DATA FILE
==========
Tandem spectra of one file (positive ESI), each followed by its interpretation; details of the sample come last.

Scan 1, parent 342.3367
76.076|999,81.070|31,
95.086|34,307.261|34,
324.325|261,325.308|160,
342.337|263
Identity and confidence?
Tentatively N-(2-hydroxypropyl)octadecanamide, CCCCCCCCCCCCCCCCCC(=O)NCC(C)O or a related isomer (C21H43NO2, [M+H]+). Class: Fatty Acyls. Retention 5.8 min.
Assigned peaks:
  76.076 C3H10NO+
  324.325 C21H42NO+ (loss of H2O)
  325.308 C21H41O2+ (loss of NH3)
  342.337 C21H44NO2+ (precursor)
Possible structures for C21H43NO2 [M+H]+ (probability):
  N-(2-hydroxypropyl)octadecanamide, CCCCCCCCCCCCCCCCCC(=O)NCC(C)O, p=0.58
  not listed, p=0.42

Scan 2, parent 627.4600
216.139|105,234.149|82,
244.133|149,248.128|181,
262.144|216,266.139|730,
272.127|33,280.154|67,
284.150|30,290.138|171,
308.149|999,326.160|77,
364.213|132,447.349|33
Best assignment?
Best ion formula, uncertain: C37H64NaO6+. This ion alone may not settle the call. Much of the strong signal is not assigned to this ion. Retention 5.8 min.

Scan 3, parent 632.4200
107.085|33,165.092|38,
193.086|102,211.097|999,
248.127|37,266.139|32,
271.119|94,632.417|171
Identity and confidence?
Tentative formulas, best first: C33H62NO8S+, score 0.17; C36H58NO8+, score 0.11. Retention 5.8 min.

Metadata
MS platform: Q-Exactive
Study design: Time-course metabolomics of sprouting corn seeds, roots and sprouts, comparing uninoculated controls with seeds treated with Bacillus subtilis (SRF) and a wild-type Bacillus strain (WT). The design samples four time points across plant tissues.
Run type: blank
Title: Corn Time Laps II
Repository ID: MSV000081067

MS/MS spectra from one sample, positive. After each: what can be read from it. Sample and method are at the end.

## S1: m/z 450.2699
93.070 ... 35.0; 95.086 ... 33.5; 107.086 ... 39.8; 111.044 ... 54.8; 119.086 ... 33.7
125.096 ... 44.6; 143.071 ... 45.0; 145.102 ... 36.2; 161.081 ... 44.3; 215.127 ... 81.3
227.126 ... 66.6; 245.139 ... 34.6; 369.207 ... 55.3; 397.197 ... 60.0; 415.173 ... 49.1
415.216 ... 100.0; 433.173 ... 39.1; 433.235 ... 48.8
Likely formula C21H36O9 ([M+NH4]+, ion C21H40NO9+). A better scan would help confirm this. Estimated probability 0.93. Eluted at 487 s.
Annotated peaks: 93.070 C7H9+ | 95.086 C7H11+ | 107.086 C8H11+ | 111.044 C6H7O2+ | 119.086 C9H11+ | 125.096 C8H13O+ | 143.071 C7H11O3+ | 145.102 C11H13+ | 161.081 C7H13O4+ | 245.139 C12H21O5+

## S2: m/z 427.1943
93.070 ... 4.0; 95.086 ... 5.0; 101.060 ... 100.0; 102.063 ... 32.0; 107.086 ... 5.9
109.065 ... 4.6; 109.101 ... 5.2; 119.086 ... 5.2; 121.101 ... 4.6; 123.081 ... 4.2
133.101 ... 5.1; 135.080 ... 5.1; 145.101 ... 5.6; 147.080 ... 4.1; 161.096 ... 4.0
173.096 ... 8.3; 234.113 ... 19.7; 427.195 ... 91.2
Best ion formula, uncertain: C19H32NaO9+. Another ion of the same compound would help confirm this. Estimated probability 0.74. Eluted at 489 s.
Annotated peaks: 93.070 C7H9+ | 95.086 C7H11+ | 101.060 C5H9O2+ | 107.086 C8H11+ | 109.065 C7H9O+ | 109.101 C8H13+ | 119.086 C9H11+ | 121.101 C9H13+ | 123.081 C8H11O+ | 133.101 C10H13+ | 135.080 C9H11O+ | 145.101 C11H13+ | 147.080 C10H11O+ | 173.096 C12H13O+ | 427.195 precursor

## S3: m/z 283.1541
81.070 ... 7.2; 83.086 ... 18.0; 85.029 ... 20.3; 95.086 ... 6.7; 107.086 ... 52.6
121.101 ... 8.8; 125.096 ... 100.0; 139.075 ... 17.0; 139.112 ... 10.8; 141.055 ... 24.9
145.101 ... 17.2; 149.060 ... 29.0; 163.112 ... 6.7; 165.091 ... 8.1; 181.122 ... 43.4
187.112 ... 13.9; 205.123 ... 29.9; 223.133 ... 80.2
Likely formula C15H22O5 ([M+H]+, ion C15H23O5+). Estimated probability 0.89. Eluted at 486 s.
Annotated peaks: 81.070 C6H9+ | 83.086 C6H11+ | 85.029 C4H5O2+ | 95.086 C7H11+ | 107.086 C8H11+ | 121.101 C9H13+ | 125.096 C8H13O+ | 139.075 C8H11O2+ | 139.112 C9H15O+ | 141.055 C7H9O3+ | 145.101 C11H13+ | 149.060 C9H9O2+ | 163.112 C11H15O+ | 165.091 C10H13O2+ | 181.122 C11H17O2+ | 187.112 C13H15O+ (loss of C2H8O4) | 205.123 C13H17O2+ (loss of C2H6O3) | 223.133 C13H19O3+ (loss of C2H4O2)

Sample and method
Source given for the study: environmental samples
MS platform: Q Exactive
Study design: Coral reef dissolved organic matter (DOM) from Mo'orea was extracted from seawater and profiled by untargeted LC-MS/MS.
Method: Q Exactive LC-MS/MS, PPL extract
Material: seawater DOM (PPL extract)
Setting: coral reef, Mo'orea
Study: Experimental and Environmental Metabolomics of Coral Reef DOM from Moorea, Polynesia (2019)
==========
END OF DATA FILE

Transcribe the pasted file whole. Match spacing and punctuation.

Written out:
Tandem spectra of one file (positive ESI), each followed by its interpretation; details of the sample come last.

Scan 1, parent 342.3367
76.076|999,81.070|31,
95.086|34,307.261|34,
324.325|261,325.308|160,
342.337|263
Identity and confidence?
Tentatively N-(2-hydroxypropyl)octadecanamide, CCCCCCCCCCCCCCCCCC(=O)NCC(C)O or a related isomer (C21H43NO2, [M+H]+). Class: Fatty Acyls. Retention 5.8 min.
Assigned peaks:
  76.076 C3H10NO+
  324.325 C21H42NO+ (loss of H2O)
  325.308 C21H41O2+ (loss of NH3)
  342.337 C21H44NO2+ (precursor)
Possible structures for C21H43NO2 [M+H]+ (probability):
  N-(2-hydroxypropyl)octadecanamide, CCCCCCCCCCCCCCCCCC(=O)NCC(C)O, p=0.58
  not listed, p=0.42

Scan 2, parent 627.4600
216.139|105,234.149|82,
244.133|149,248.128|181,
262.144|216,266.139|730,
272.127|33,280.154|67,
284.150|30,290.138|171,
308.149|999,326.160|77,
364.213|132,447.349|33
Best assignment?
Best ion formula, uncertain: C37H64NaO6+. This ion alone may not settle the call. Much of the strong signal is not assigned to this ion. Retention 5.8 min.

Scan 3, parent 632.4200
107.085|33,165.092|38,
193.086|102,211.097|999,
248.127|37,266.139|32,
271.119|94,632.417|171
Identity and confidence?
Tentative formulas, best first: C33H62NO8S+, score 0.17; C36H58NO8+, score 0.11. Retention 5.8 min.

Metadata
MS platform: Q-Exactive
Study design: Time-course metabolomics of sprouting corn seeds, roots and sprouts, comparing uninoculated controls with seeds treated with Bacillus subtilis (SRF) and a wild-type Bacillus strain (WT). The design samples four time points across plant tissues.
Run type: blank
Title: Corn Time Laps II
Repository ID: MSV000081067

MS/MS spectra from one sample, positive. After each: what can be read from it. Sample and method are at the end.

## S1: m/z 450.2699
93.070 ... 35.0; 95.086 ... 33.5; 107.086 ... 39.8; 111.044 ... 54.8; 119.086 ... 33.7
125.096 ... 44.6; 143.071 ... 45.0; 145.102 ... 36.2; 161.081 ... 44.3; 215.127 ... 81.3
227.126 ... 66.6; 245.139 ... 34.6; 369.207 ... 55.3; 397.197 ... 60.0; 415.173 ... 49.1
415.216 ... 100.0; 433.173 ... 39.1; 433.235 ... 48.8
Likely formula C21H36O9 ([M+NH4]+, ion C21H40NO9+). A better scan would help confirm this. Estimated probability 0.93. Eluted at 487 s.
Annotated peaks: 93.070 C7H9+ | 95.086 C7H11+ | 107.086 C8H11+ | 111.044 C6H7O2+ | 119.086 C9H11+ | 125.096 C8H13O+ | 143.071 C7H11O3+ | 145.102 C11H13+ | 161.081 C7H13O4+ | 245.139 C12H21O5+

## S2: m/z 427.1943
93.070 ... 4.0; 95.086 ... 5.0; 101.060 ... 100.0; 102.063 ... 32.0; 107.086 ... 5.9
109.065 ... 4.6; 109.101 ... 5.2; 119.086 ... 5.2; 121.101 ... 4.6; 123.081 ... 4.2
133.101 ... 5.1; 135.080 ... 5.1; 145.101 ... 5.6; 147.080 ... 4.1; 161.096 ... 4.0
173.096 ... 8.3; 234.113 ... 19.7; 427.195 ... 91.2
Best ion formula, uncertain: C19H32NaO9+. Another ion of the same compound would help confirm this. Estimated probability 0.74. Eluted at 489 s.
Annotated peaks: 93.070 C7H9+ | 95.086 C7H11+ | 101.060 C5H9O2+ | 107.086 C8H11+ | 109.065 C7H9O+ | 109.101 C8H13+ | 119.086 C9H11+ | 121.101 C9H13+ | 123.081 C8H11O+ | 133.101 C10H13+ | 135.080 C9H11O+ | 145.101 C11H13+ | 147.080 C10H11O+ | 173.096 C12H13O+ | 427.195 precursor

## S3: m/z 283.1541
81.070 ... 7.2; 83.086 ... 18.0; 85.029 ... 20.3; 95.086 ... 6.7; 107.086 ... 52.6
121.101 ... 8.8; 125.096 ... 100.0; 139.075 ... 17.0; 139.112 ... 10.8; 141.055 ... 24.9
145.101 ... 17.2; 149.060 ... 29.0; 163.112 ... 6.7; 165.091 ... 8.1; 181.122 ... 43.4
187.112 ... 13.9; 205.123 ... 29.9; 223.133 ... 80.2
Likely formula C15H22O5 ([M+H]+, ion C15H23O5+). Estimated probability 0.89. Eluted at 486 s.
Annotated peaks: 81.070 C6H9+ | 83.086 C6H11+ | 85.029 C4H5O2+ | 95.086 C7H11+ | 107.086 C8H11+ | 121.101 C9H13+ | 125.096 C8H13O+ | 139.075 C8H11O2+ | 139.112 C9H15O+ | 141.055 C7H9O3+ | 145.101 C11H13+ | 149.060 C9H9O2+ | 163.112 C11H15O+ | 165.091 C10H13O2+ | 181.122 C11H17O2+ | 187.112 C13H15O+ (loss of C2H8O4) | 205.123 C13H17O2+ (loss of C2H6O3) | 223.133 C13H19O3+ (loss of C2H4O2)

Sample and method
Source given for the study: environmental samples
MS platform: Q Exactive
Study design: Coral reef dissolved organic matter (DOM) from Mo'orea was extracted from seawater and profiled by untargeted LC-MS/MS.
Method: Q Exactive LC-MS/MS, PPL extract
Material: seawater DOM (PPL extract)
Setting: coral reef, Mo'orea
Study: Experimental and Environmental Metabolomics of Coral Reef DOM from Moorea, Polynesia (2019)